The planning process for resource leveling includes the following steps:
1. Figure out when the project can be completed. Consider the best and worst-case scenarios and aim for something in between.
2. Identify the critical tasks that need to be done to complete the project successfully. Usually the float value is used to determine which tasks should be considered critical.
3. Use the critical path method to create a task schedule, based on the shortest time duration paths that you identified.
4. Estimate the resources the project requires for each task.
5. Identify the gaps in resources: where what's available is not enough for what is needed.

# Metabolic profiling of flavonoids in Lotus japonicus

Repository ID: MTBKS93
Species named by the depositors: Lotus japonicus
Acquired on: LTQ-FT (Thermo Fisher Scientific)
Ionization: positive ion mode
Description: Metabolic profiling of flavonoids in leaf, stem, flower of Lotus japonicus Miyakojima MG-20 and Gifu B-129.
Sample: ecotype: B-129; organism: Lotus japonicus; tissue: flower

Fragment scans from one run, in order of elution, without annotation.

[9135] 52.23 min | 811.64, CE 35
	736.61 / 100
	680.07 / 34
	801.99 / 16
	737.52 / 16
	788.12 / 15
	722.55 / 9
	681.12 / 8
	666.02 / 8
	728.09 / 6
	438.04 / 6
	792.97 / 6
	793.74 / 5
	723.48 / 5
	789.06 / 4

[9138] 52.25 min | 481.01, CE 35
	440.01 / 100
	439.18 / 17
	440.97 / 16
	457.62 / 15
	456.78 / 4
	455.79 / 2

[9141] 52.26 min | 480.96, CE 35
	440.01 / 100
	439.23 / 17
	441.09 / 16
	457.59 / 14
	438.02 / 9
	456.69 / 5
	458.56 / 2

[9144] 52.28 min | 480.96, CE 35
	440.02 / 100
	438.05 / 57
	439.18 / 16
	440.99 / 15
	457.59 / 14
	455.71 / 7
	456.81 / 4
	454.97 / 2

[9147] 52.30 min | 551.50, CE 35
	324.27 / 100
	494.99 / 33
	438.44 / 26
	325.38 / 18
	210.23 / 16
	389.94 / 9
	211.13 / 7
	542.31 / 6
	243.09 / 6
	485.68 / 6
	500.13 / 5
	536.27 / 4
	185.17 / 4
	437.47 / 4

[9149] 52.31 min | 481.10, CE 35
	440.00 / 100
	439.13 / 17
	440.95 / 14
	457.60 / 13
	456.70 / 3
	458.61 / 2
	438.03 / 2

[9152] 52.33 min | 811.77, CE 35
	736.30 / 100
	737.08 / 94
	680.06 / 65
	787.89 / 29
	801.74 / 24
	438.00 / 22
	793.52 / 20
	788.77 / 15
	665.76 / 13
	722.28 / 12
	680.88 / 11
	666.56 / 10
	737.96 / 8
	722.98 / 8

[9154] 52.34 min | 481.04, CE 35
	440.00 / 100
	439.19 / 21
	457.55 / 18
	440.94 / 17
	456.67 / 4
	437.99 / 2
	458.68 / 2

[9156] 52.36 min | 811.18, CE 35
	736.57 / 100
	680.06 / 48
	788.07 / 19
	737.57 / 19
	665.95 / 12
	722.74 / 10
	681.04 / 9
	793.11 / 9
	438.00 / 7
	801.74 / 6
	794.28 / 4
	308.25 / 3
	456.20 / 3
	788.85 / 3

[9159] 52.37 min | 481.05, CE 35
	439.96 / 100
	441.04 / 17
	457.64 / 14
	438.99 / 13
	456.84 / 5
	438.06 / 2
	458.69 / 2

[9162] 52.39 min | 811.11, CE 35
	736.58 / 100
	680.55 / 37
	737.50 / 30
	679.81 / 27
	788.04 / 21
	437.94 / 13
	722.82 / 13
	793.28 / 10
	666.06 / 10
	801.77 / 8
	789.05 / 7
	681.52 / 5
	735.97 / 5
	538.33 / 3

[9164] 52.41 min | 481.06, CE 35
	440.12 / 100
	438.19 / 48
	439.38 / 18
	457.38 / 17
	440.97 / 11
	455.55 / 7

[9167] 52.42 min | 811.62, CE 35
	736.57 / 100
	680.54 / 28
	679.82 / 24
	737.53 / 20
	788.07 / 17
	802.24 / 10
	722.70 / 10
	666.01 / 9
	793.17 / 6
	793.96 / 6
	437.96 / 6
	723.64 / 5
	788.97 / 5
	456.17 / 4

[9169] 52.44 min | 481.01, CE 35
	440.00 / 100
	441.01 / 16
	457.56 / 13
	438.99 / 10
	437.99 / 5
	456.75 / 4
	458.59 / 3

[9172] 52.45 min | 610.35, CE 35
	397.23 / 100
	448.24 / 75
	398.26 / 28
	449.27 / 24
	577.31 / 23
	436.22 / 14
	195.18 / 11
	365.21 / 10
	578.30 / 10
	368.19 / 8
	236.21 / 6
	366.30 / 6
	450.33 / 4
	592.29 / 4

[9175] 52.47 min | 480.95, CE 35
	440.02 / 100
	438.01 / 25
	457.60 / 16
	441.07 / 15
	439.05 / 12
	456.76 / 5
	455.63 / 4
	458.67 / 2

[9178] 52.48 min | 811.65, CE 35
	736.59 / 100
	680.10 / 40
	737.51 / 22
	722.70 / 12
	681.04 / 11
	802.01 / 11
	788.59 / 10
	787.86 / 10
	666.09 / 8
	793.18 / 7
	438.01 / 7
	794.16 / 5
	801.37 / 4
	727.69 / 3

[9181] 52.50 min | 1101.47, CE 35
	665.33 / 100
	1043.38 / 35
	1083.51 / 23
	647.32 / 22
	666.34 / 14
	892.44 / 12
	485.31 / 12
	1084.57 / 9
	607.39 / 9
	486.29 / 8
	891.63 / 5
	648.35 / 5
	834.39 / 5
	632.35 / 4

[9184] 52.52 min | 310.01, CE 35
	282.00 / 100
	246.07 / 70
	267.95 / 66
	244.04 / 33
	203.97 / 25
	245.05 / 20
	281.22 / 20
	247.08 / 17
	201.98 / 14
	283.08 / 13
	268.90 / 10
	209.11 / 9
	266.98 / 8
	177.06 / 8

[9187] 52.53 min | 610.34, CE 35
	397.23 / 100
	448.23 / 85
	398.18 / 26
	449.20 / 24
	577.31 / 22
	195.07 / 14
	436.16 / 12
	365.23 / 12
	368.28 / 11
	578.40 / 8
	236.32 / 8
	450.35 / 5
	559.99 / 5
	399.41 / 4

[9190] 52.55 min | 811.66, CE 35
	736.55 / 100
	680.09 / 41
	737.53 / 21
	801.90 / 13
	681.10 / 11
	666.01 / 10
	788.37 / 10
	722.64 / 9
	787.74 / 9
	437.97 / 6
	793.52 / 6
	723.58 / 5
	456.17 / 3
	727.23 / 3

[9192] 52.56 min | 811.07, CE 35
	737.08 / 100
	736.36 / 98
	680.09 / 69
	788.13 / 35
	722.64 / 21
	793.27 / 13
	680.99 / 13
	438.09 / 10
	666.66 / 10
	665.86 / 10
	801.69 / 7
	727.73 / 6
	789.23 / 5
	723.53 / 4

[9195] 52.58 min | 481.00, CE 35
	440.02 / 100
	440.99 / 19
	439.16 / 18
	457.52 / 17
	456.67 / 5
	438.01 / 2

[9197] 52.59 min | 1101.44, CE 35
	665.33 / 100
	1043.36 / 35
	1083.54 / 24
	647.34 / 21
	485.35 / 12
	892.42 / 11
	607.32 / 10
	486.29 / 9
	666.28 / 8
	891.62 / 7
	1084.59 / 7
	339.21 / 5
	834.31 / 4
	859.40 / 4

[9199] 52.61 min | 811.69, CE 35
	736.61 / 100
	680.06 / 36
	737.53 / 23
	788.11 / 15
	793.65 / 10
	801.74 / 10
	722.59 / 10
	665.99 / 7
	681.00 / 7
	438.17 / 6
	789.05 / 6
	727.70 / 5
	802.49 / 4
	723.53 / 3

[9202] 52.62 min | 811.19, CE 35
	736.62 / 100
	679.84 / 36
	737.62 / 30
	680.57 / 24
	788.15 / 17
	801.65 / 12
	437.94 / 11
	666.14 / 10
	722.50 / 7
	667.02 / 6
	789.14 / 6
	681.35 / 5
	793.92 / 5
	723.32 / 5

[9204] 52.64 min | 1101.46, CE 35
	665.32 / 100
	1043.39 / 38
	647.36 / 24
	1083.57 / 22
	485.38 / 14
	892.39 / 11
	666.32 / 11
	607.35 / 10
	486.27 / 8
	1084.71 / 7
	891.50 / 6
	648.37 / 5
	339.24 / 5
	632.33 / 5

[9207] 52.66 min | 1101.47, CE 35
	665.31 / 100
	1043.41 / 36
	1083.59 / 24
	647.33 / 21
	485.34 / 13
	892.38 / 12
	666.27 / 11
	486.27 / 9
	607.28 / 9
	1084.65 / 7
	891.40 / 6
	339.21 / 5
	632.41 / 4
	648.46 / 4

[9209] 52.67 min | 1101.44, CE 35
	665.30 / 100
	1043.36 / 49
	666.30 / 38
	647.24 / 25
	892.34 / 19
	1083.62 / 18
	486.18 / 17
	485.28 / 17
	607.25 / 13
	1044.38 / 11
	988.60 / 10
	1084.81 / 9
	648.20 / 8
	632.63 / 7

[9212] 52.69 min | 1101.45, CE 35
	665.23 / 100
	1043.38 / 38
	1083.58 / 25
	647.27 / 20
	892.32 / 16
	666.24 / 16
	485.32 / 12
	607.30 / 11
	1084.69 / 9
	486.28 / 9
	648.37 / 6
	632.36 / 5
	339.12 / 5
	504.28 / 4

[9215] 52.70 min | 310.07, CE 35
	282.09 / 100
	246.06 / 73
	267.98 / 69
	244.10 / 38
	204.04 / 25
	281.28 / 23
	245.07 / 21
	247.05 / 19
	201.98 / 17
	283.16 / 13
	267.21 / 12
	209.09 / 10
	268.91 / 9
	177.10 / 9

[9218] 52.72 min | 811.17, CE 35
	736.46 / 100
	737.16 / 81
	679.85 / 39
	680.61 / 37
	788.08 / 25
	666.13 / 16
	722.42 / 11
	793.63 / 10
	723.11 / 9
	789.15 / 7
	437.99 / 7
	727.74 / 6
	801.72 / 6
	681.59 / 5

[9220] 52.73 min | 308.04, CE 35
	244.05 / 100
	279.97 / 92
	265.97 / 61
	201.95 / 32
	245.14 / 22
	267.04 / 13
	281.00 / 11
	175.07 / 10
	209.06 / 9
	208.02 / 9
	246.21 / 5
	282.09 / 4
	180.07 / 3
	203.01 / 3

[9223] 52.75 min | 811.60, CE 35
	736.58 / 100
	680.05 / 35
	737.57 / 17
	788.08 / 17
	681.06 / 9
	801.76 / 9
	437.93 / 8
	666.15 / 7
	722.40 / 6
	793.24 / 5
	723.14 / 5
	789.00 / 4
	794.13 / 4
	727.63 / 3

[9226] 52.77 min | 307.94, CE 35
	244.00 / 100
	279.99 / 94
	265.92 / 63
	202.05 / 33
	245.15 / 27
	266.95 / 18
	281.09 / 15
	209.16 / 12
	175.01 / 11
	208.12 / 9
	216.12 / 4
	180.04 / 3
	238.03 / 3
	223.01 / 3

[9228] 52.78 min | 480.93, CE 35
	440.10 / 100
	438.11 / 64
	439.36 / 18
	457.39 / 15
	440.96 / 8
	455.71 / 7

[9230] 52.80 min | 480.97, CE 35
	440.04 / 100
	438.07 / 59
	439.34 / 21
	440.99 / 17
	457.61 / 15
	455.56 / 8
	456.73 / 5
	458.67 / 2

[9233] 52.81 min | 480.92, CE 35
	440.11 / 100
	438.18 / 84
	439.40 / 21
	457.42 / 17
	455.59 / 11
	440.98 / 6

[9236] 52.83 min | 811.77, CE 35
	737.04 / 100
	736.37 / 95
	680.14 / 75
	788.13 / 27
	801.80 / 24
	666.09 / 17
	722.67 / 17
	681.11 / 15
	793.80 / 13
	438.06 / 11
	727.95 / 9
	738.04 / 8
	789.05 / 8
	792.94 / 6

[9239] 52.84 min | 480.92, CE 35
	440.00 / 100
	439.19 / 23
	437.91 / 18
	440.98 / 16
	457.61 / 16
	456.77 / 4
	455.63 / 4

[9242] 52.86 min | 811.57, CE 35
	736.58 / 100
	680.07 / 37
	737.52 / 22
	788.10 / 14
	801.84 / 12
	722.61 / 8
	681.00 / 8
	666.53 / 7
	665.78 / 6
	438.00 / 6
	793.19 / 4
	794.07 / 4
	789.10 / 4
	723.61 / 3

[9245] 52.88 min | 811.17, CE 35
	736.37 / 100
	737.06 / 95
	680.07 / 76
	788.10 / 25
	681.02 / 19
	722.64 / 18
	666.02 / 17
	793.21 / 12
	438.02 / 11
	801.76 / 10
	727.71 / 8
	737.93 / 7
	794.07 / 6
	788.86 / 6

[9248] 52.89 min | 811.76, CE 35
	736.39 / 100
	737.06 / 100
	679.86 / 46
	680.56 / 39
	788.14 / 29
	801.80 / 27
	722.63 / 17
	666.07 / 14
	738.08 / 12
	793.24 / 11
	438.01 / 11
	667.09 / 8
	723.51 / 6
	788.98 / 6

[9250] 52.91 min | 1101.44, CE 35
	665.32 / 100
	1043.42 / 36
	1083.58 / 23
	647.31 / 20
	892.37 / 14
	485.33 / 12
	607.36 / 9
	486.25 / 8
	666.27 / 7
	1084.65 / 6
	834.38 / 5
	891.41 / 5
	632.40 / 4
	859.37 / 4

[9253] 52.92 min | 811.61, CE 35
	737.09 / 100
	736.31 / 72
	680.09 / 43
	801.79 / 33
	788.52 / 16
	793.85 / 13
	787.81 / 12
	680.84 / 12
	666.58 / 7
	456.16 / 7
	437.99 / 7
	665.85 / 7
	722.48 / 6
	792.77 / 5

6. Look at ways to manage the resource gap.
Negotiation is key in this final step of the resource leveling process. Leveling often results in delaying project completion, but if the deadline is fixed, you will need to find other ways to complete the project on time. In that case, you may negotiate for additional resources, modify the scope of the project, or apply a combination of approaches to manage the resource gap.
Resource leveling requires you to review your resource allocation to see if any team members are overbooked. You need to distribute the work equally to make sure that no one is burdened with too much work.
Traditionally, project managers used to plan projects on a spreadsheet. This method makes it difficult to understand the status of the available resources. Project management tools allow you to examine and monitor your staff and their tasks. These tools mean you don't have to manually calculate your team's availability when working out resource conflict.